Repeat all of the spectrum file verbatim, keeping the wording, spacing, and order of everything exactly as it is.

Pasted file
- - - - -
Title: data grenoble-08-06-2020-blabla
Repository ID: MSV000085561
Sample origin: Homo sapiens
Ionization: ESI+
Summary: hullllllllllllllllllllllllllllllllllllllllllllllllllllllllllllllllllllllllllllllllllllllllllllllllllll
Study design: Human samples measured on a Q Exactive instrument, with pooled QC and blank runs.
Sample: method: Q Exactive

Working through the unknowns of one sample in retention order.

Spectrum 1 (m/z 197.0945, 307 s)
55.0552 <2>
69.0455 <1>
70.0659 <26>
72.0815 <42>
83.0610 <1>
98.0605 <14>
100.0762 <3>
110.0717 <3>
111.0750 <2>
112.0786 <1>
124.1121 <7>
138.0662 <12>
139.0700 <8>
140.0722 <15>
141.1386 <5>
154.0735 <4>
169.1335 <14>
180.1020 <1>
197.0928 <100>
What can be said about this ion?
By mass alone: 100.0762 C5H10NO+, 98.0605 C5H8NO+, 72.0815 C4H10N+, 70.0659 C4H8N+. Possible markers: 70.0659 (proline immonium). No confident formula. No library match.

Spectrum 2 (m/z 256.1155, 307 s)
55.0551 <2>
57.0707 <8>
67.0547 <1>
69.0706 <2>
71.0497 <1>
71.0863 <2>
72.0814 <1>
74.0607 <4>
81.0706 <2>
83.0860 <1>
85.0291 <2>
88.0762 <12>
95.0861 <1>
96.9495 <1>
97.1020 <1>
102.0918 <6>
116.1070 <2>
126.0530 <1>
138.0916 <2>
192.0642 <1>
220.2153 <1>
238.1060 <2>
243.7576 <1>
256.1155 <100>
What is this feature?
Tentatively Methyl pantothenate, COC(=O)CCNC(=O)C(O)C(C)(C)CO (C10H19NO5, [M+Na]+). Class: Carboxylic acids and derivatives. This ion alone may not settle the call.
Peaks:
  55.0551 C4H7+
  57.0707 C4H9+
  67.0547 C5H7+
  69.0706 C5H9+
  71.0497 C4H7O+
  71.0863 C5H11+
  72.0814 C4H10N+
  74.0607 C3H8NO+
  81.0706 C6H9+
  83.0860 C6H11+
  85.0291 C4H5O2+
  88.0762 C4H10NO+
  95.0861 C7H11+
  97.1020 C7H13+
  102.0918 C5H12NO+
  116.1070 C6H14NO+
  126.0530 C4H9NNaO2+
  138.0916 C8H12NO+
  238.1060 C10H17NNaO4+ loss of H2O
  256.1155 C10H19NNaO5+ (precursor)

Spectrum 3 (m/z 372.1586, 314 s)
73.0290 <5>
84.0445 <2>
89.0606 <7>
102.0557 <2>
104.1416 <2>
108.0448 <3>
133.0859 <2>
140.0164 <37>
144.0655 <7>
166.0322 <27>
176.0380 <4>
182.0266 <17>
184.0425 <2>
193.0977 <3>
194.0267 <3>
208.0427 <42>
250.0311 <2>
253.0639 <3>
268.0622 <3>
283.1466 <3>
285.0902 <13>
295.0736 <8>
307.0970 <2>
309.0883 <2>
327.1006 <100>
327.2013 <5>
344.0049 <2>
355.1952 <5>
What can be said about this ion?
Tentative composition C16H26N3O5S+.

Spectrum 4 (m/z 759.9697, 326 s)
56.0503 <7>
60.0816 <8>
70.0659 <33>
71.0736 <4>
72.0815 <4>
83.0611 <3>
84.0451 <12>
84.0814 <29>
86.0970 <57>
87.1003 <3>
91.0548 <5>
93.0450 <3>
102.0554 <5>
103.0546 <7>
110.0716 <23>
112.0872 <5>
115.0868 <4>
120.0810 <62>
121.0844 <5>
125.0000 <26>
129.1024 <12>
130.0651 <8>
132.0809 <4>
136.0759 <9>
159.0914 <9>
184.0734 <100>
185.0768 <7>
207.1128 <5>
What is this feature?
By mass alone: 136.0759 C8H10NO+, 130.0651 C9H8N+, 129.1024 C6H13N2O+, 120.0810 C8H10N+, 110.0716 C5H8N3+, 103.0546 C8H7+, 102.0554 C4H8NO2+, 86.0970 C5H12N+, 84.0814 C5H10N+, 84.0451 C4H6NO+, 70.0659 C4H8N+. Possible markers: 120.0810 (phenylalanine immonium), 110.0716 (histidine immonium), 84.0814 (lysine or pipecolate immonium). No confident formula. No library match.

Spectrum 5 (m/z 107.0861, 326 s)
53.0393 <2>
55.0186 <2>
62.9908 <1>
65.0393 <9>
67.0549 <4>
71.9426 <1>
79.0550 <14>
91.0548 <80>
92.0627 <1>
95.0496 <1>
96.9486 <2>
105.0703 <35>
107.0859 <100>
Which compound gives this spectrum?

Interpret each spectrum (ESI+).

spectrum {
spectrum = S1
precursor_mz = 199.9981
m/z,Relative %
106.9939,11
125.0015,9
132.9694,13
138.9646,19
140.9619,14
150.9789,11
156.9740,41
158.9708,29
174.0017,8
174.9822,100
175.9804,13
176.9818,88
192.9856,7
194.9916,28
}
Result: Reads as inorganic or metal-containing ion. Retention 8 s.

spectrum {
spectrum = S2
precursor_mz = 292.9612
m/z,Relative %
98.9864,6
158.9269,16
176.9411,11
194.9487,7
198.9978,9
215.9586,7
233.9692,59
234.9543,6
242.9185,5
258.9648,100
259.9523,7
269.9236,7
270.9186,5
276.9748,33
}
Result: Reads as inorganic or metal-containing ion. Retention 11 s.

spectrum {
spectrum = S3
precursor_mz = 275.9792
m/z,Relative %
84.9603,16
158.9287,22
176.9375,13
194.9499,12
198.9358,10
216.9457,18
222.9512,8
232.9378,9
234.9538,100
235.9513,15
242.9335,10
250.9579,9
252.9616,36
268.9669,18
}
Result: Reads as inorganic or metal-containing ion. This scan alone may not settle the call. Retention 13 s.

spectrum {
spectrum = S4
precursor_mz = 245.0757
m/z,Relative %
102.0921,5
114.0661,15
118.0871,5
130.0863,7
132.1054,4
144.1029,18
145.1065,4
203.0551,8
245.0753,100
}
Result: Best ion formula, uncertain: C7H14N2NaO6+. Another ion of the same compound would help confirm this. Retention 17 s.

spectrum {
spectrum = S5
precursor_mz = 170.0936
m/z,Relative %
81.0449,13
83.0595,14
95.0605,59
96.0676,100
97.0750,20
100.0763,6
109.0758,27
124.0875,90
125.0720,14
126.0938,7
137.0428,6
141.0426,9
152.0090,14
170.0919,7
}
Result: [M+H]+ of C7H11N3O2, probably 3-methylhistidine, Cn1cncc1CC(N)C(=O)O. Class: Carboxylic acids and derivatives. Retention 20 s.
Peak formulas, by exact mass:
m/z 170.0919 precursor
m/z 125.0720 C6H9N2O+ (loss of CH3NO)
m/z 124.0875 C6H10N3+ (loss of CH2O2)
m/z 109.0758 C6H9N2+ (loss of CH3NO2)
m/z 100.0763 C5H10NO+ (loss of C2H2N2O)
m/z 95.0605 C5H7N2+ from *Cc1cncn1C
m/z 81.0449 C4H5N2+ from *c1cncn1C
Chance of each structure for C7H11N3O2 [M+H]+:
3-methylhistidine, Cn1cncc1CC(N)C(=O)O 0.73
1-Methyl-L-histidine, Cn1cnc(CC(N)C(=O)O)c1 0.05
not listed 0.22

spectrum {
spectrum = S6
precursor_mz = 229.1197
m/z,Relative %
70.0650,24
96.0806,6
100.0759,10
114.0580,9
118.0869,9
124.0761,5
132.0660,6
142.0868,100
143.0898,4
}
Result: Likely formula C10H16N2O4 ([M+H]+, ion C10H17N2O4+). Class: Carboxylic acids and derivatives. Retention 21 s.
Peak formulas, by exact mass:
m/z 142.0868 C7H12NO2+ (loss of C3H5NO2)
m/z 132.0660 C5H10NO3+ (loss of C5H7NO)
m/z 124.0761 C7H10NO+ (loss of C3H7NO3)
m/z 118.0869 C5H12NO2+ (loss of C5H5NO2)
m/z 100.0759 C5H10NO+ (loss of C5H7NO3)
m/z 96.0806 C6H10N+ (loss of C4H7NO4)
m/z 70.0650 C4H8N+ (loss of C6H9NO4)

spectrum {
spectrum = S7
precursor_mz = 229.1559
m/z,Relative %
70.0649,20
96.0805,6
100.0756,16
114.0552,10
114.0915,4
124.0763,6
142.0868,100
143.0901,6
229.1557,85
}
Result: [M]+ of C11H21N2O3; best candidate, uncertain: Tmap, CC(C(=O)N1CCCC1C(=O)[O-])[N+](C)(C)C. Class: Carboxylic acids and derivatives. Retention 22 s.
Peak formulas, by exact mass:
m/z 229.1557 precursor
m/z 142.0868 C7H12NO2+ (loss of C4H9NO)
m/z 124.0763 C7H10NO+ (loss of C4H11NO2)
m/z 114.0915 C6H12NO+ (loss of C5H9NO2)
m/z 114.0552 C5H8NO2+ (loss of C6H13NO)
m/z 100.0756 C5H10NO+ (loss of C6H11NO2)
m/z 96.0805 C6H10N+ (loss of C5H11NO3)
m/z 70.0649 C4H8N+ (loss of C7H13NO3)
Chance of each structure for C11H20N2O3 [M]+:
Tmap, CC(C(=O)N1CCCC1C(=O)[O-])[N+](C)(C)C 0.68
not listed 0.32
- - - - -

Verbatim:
Title: data grenoble-08-06-2020-blabla
Repository ID: MSV000085561
Sample origin: Homo sapiens
Ionization: ESI+
Summary: hullllllllllllllllllllllllllllllllllllllllllllllllllllllllllllllllllllllllllllllllllllllllllllllllllll
Study design: Human samples measured on a Q Exactive instrument, with pooled QC and blank runs.
Sample: method: Q Exactive

Working through the unknowns of one sample in retention order.

Spectrum 1 (m/z 197.0945, 307 s)
55.0552 <2>
69.0455 <1>
70.0659 <26>
72.0815 <42>
83.0610 <1>
98.0605 <14>
100.0762 <3>
110.0717 <3>
111.0750 <2>
112.0786 <1>
124.1121 <7>
138.0662 <12>
139.0700 <8>
140.0722 <15>
141.1386 <5>
154.0735 <4>
169.1335 <14>
180.1020 <1>
197.0928 <100>
What can be said about this ion?
By mass alone: 100.0762 C5H10NO+, 98.0605 C5H8NO+, 72.0815 C4H10N+, 70.0659 C4H8N+. Possible markers: 70.0659 (proline immonium). No confident formula. No library match.

Spectrum 2 (m/z 256.1155, 307 s)
55.0551 <2>
57.0707 <8>
67.0547 <1>
69.0706 <2>
71.0497 <1>
71.0863 <2>
72.0814 <1>
74.0607 <4>
81.0706 <2>
83.0860 <1>
85.0291 <2>
88.0762 <12>
95.0861 <1>
96.9495 <1>
97.1020 <1>
102.0918 <6>
116.1070 <2>
126.0530 <1>
138.0916 <2>
192.0642 <1>
220.2153 <1>
238.1060 <2>
243.7576 <1>
256.1155 <100>
What is this feature?
Tentatively Methyl pantothenate, COC(=O)CCNC(=O)C(O)C(C)(C)CO (C10H19NO5, [M+Na]+). Class: Carboxylic acids and derivatives. This ion alone may not settle the call.
Peaks:
  55.0551 C4H7+
  57.0707 C4H9+
  67.0547 C5H7+
  69.0706 C5H9+
  71.0497 C4H7O+
  71.0863 C5H11+
  72.0814 C4H10N+
  74.0607 C3H8NO+
  81.0706 C6H9+
  83.0860 C6H11+
  85.0291 C4H5O2+
  88.0762 C4H10NO+
  95.0861 C7H11+
  97.1020 C7H13+
  102.0918 C5H12NO+
  116.1070 C6H14NO+
  126.0530 C4H9NNaO2+
  138.0916 C8H12NO+
  238.1060 C10H17NNaO4+ loss of H2O
  256.1155 C10H19NNaO5+ (precursor)

Spectrum 3 (m/z 372.1586, 314 s)
73.0290 <5>
84.0445 <2>
89.0606 <7>
102.0557 <2>
104.1416 <2>
108.0448 <3>
133.0859 <2>
140.0164 <37>
144.0655 <7>
166.0322 <27>
176.0380 <4>
182.0266 <17>
184.0425 <2>
193.0977 <3>
194.0267 <3>
208.0427 <42>
250.0311 <2>
253.0639 <3>
268.0622 <3>
283.1466 <3>
285.0902 <13>
295.0736 <8>
307.0970 <2>
309.0883 <2>
327.1006 <100>
327.2013 <5>
344.0049 <2>
355.1952 <5>
What can be said about this ion?
Tentative composition C16H26N3O5S+.

Spectrum 4 (m/z 759.9697, 326 s)
56.0503 <7>
60.0816 <8>
70.0659 <33>
71.0736 <4>
72.0815 <4>
83.0611 <3>
84.0451 <12>
84.0814 <29>
86.0970 <57>
87.1003 <3>
91.0548 <5>
93.0450 <3>
102.0554 <5>
103.0546 <7>
110.0716 <23>
112.0872 <5>
115.0868 <4>
120.0810 <62>
121.0844 <5>
125.0000 <26>
129.1024 <12>
130.0651 <8>
132.0809 <4>
136.0759 <9>
159.0914 <9>
184.0734 <100>
185.0768 <7>
207.1128 <5>
What is this feature?
By mass alone: 136.0759 C8H10NO+, 130.0651 C9H8N+, 129.1024 C6H13N2O+, 120.0810 C8H10N+, 110.0716 C5H8N3+, 103.0546 C8H7+, 102.0554 C4H8NO2+, 86.0970 C5H12N+, 84.0814 C5H10N+, 84.0451 C4H6NO+, 70.0659 C4H8N+. Possible markers: 120.0810 (phenylalanine immonium), 110.0716 (histidine immonium), 84.0814 (lysine or pipecolate immonium). No confident formula. No library match.

Spectrum 5 (m/z 107.0861, 326 s)
53.0393 <2>
55.0186 <2>
62.9908 <1>
65.0393 <9>
67.0549 <4>
71.9426 <1>
79.0550 <14>
91.0548 <80>
92.0627 <1>
95.0496 <1>
96.9486 <2>
105.0703 <35>
107.0859 <100>
Which compound gives this spectrum?

Interpret each spectrum (ESI+).

spectrum {
spectrum = S1
precursor_mz = 199.9981
m/z,Relative %
106.9939,11
125.0015,9
132.9694,13
138.9646,19
140.9619,14
150.9789,11
156.9740,41
158.9708,29
174.0017,8
174.9822,100
175.9804,13
176.9818,88
192.9856,7
194.9916,28
}
Result: Reads as inorganic or metal-containing ion. Retention 8 s.

spectrum {
spectrum = S2
precursor_mz = 292.9612
m/z,Relative %
98.9864,6
158.9269,16
176.9411,11
194.9487,7
198.9978,9
215.9586,7
233.9692,59
234.9543,6
242.9185,5
258.9648,100
259.9523,7
269.9236,7
270.9186,5
276.9748,33
}
Result: Reads as inorganic or metal-containing ion. Retention 11 s.

spectrum {
spectrum = S3
precursor_mz = 275.9792
m/z,Relative %
84.9603,16
158.9287,22
176.9375,13
194.9499,12
198.9358,10
216.9457,18
222.9512,8
232.9378,9
234.9538,100
235.9513,15
242.9335,10
250.9579,9
252.9616,36
268.9669,18
}
Result: Reads as inorganic or metal-containing ion. This scan alone may not settle the call. Retention 13 s.

spectrum {
spectrum = S4
precursor_mz = 245.0757
m/z,Relative %
102.0921,5
114.0661,15
118.0871,5
130.0863,7
132.1054,4
144.1029,18
145.1065,4
203.0551,8
245.0753,100
}
Result: Best ion formula, uncertain: C7H14N2NaO6+. Another ion of the same compound would help confirm this. Retention 17 s.

spectrum {
spectrum = S5
precursor_mz = 170.0936
m/z,Relative %
81.0449,13
83.0595,14
95.0605,59
96.0676,100
97.0750,20
100.0763,6
109.0758,27
124.0875,90
125.0720,14
126.0938,7
137.0428,6
141.0426,9
152.0090,14
170.0919,7
}
Result: [M+H]+ of C7H11N3O2, probably 3-methylhistidine, Cn1cncc1CC(N)C(=O)O. Class: Carboxylic acids and derivatives. Retention 20 s.
Peak formulas, by exact mass:
m/z 170.0919 precursor
m/z 125.0720 C6H9N2O+ (loss of CH3NO)
m/z 124.0875 C6H10N3+ (loss of CH2O2)
m/z 109.0758 C6H9N2+ (loss of CH3NO2)
m/z 100.0763 C5H10NO+ (loss of C2H2N2O)
m/z 95.0605 C5H7N2+ from *Cc1cncn1C
m/z 81.0449 C4H5N2+ from *c1cncn1C
Chance of each structure for C7H11N3O2 [M+H]+:
3-methylhistidine, Cn1cncc1CC(N)C(=O)O 0.73
1-Methyl-L-histidine, Cn1cnc(CC(N)C(=O)O)c1 0.05
not listed 0.22

spectrum {
spectrum = S6
precursor_mz = 229.1197
m/z,Relative %
70.0650,24
96.0806,6
100.0759,10
114.0580,9
118.0869,9
124.0761,5
132.0660,6
142.0868,100
143.0898,4
}
Result: Likely formula C10H16N2O4 ([M+H]+, ion C10H17N2O4+). Class: Carboxylic acids and derivatives. Retention 21 s.
Peak formulas, by exact mass:
m/z 142.0868 C7H12NO2+ (loss of C3H5NO2)
m/z 132.0660 C5H10NO3+ (loss of C5H7NO)
m/z 124.0761 C7H10NO+ (loss of C3H7NO3)
m/z 118.0869 C5H12NO2+ (loss of C5H5NO2)
m/z 100.0759 C5H10NO+ (loss of C5H7NO3)
m/z 96.0806 C6H10N+ (loss of C4H7NO4)
m/z 70.0650 C4H8N+ (loss of C6H9NO4)

spectrum {
spectrum = S7
precursor_mz = 229.1559
m/z,Relative %
70.0649,20
96.0805,6
100.0756,16
114.0552,10
114.0915,4
124.0763,6
142.0868,100
143.0901,6
229.1557,85
}
Result: [M]+ of C11H21N2O3; best candidate, uncertain: Tmap, CC(C(=O)N1CCCC1C(=O)[O-])[N+](C)(C)C. Class: Carboxylic acids and derivatives. Retention 22 s.
Peak formulas, by exact mass:
m/z 229.1557 precursor
m/z 142.0868 C7H12NO2+ (loss of C4H9NO)
m/z 124.0763 C7H10NO+ (loss of C4H11NO2)
m/z 114.0915 C6H12NO+ (loss of C5H9NO2)
m/z 114.0552 C5H8NO2+ (loss of C6H13NO)
m/z 100.0756 C5H10NO+ (loss of C6H11NO2)
m/z 96.0805 C6H10N+ (loss of C5H11NO3)
m/z 70.0649 C4H8N+ (loss of C7H13NO3)
Chance of each structure for C11H20N2O3 [M]+:
Tmap, CC(C(=O)N1CCCC1C(=O)[O-])[N+](C)(C)C 0.68
not listed 0.32